Man weaving a large rattan mat. For many of the lepers at Benue Leprosy Settlement, the manufacture of these items was a vital source of income.
A solitary woman in the hospital ward.
A woman with a prosthetic leg.
A patient with a prosthetic leg and crutch. The hospital provided a vital medical services for amputees and lepers who had lost feeling in limbs. In some cases, amputation was considered preferable to simply going through the course of leprosy drugs.
Daily life at the hospital. Note the small child being bathed outside, while two women smoke a pipe and knit.
Two men standing outside the hospital.
A man with an unknown sickness.
A nurse changing the bandages of a young boy in the ward.
A group of women sitting in a hospital ward.
A group of men posing for the camera. The looks on their faces are striking. There was great novelty in a white woman coming into their community, asking them to pose for pictures. They seem to be reacting accordingly.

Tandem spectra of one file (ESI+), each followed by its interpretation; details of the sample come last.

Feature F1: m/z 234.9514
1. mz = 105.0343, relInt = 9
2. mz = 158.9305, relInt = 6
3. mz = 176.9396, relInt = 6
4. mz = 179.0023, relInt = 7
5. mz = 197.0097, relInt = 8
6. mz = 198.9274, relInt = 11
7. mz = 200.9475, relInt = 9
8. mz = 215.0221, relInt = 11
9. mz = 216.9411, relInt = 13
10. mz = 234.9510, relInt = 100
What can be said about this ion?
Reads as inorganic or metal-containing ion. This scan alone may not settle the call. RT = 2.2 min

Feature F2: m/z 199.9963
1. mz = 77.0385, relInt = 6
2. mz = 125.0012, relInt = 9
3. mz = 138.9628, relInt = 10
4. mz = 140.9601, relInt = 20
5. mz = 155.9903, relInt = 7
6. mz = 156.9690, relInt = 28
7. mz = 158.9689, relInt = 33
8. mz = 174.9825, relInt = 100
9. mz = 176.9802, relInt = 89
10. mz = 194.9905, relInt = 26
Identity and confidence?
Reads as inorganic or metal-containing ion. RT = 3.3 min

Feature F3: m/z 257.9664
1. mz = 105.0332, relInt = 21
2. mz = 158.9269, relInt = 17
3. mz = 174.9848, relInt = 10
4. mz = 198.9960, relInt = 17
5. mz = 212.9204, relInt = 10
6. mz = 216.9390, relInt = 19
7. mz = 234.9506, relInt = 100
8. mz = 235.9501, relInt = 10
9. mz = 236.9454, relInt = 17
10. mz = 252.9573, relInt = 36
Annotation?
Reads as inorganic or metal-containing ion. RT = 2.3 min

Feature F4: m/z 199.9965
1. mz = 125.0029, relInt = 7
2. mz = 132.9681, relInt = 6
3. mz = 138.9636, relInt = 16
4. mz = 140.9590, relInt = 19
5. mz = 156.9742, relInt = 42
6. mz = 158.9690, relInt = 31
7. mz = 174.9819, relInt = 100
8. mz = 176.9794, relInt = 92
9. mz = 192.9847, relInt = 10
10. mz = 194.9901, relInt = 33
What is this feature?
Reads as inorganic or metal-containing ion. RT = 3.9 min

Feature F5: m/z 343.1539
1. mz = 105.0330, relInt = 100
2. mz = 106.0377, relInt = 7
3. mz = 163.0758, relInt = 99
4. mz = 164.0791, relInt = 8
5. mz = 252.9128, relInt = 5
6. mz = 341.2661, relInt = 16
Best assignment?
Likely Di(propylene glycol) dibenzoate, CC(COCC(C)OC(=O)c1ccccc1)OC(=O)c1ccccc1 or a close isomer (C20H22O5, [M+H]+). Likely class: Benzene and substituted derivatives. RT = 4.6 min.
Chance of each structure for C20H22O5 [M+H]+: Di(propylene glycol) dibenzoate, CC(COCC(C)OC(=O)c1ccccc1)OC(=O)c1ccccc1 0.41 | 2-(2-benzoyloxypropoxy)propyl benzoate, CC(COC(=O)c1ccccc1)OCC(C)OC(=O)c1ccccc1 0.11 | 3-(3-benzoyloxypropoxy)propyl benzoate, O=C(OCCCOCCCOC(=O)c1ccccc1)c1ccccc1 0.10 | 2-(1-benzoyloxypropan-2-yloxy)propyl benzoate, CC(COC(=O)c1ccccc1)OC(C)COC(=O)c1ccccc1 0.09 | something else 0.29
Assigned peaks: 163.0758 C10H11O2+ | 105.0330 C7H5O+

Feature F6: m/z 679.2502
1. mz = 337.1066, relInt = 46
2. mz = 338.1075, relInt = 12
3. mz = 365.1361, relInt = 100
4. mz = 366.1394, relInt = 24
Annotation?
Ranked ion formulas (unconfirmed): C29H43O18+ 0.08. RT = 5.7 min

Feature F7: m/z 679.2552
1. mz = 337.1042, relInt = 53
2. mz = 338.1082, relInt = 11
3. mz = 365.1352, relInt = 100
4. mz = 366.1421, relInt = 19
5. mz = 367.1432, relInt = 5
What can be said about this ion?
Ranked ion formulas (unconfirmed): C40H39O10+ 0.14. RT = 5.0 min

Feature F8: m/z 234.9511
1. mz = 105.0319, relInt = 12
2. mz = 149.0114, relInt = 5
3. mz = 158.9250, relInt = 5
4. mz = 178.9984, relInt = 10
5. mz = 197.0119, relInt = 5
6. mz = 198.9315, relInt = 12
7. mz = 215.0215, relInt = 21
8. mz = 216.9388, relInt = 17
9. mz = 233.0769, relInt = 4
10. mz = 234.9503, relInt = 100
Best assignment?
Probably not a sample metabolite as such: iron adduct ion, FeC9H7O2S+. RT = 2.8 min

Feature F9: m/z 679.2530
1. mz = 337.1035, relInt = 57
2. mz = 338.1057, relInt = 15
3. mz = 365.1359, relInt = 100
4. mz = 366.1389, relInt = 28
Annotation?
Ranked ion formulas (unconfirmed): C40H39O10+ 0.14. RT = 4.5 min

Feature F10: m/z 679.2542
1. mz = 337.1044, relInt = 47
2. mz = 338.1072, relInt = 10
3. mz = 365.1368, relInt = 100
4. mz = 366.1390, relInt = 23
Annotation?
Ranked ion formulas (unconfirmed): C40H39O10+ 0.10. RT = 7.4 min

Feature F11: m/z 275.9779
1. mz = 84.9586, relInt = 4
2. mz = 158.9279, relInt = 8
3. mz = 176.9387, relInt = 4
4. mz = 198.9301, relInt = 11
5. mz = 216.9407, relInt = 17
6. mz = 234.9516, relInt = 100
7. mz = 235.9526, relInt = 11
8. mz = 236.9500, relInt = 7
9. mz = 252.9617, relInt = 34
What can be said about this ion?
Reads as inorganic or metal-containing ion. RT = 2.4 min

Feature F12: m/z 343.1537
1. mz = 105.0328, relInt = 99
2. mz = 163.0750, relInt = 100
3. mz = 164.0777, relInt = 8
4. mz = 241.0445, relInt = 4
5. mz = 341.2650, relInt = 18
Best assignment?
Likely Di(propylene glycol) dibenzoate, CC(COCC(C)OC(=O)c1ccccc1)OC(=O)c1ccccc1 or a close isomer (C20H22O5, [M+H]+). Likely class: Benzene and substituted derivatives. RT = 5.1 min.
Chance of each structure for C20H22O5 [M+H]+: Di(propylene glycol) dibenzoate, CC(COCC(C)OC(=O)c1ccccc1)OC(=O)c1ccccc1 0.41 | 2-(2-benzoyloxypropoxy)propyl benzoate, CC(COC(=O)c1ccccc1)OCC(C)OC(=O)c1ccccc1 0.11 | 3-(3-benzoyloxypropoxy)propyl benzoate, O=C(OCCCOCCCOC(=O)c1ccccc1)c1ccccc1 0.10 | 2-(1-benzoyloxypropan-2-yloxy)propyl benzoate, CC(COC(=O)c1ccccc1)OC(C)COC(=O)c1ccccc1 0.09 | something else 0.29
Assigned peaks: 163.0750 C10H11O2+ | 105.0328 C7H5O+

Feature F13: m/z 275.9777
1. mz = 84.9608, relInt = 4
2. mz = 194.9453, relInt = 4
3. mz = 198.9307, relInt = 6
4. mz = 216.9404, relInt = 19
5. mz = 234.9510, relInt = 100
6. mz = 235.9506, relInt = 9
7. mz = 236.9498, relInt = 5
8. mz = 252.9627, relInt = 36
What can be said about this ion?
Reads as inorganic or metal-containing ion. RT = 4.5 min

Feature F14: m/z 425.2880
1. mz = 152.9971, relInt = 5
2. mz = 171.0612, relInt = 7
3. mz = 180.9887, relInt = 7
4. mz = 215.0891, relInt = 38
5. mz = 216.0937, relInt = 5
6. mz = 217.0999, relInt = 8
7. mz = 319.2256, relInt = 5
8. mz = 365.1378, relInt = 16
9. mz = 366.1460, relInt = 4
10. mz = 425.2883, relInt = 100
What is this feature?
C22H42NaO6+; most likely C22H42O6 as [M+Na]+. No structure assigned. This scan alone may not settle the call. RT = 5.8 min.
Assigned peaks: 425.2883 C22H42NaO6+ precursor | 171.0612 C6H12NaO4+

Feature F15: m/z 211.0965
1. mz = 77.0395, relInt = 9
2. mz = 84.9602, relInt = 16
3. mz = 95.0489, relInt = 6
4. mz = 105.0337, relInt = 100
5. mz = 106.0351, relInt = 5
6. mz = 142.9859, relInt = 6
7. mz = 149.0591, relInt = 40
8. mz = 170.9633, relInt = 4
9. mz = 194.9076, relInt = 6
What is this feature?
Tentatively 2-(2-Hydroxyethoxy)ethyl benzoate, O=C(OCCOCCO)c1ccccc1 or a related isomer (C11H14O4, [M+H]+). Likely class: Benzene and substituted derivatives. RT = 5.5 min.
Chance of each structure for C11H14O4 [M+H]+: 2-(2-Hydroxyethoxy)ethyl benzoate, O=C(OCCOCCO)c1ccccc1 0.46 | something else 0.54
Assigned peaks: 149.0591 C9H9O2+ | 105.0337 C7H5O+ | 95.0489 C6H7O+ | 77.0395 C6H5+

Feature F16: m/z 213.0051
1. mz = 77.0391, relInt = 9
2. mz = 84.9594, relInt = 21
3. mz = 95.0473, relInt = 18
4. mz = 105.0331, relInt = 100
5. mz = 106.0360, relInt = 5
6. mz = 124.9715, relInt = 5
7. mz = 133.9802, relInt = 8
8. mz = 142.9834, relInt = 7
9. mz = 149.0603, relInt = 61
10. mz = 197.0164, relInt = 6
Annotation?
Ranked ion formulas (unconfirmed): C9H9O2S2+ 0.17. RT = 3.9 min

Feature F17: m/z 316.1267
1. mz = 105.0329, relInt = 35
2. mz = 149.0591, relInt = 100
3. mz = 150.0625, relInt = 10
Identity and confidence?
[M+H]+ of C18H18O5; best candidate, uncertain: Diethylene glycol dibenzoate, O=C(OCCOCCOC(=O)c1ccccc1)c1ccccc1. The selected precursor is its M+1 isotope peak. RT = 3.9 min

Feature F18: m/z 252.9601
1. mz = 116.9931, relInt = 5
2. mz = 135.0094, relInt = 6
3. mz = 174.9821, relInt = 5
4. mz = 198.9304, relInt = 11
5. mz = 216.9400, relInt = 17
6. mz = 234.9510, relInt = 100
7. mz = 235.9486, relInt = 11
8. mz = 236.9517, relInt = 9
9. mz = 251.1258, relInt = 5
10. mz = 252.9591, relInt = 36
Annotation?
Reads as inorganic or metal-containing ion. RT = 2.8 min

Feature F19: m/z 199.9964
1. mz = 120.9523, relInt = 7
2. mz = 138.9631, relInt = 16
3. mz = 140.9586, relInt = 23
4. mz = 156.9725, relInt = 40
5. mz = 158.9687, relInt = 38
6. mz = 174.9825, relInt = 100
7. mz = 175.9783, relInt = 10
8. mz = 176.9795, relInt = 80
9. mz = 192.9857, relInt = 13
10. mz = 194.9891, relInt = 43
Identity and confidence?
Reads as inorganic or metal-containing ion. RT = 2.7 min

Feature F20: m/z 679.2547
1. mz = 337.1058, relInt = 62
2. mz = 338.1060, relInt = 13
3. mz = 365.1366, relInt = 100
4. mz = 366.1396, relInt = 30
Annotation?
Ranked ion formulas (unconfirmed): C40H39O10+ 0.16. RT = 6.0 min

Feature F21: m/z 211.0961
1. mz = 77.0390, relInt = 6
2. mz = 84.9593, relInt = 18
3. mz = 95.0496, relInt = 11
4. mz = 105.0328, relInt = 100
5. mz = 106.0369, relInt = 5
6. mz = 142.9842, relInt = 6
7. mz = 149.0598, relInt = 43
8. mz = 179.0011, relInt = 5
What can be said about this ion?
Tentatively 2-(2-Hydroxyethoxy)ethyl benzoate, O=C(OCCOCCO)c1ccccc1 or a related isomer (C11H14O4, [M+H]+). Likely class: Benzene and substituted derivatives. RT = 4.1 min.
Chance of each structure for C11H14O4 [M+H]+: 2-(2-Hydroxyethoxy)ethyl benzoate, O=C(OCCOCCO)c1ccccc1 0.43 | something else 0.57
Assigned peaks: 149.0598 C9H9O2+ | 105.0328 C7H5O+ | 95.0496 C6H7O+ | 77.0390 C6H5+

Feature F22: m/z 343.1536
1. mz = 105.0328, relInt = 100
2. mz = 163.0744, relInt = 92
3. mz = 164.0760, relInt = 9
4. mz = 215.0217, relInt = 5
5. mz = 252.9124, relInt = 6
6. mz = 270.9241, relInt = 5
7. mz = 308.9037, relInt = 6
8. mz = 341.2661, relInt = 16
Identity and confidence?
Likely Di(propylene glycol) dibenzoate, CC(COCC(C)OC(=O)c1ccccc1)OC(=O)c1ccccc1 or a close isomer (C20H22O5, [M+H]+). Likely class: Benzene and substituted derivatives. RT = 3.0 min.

Children outside a Benue Leprosy Settlement building.
The Nigerian countryside in 1961. It’s totally different now. Urbanisation has changed this landscape beyond recognition, but at the time my mother moved there, this was what she saw daily. It’s almost frightening in its loneliness.
The sign at the entrance to BLS (Benue Leprosy Settlement). Even as a child, I remember this sign well. I spent my summers in and around the hospital, so we drove past it almost every day.
A woman posing for the camera. Notice the intricate tattoos across her chest, as well as the tribal marks on her face. While the sight of a bare-chested women must have been shocking for my mother initially, it was considered completely normal in those days.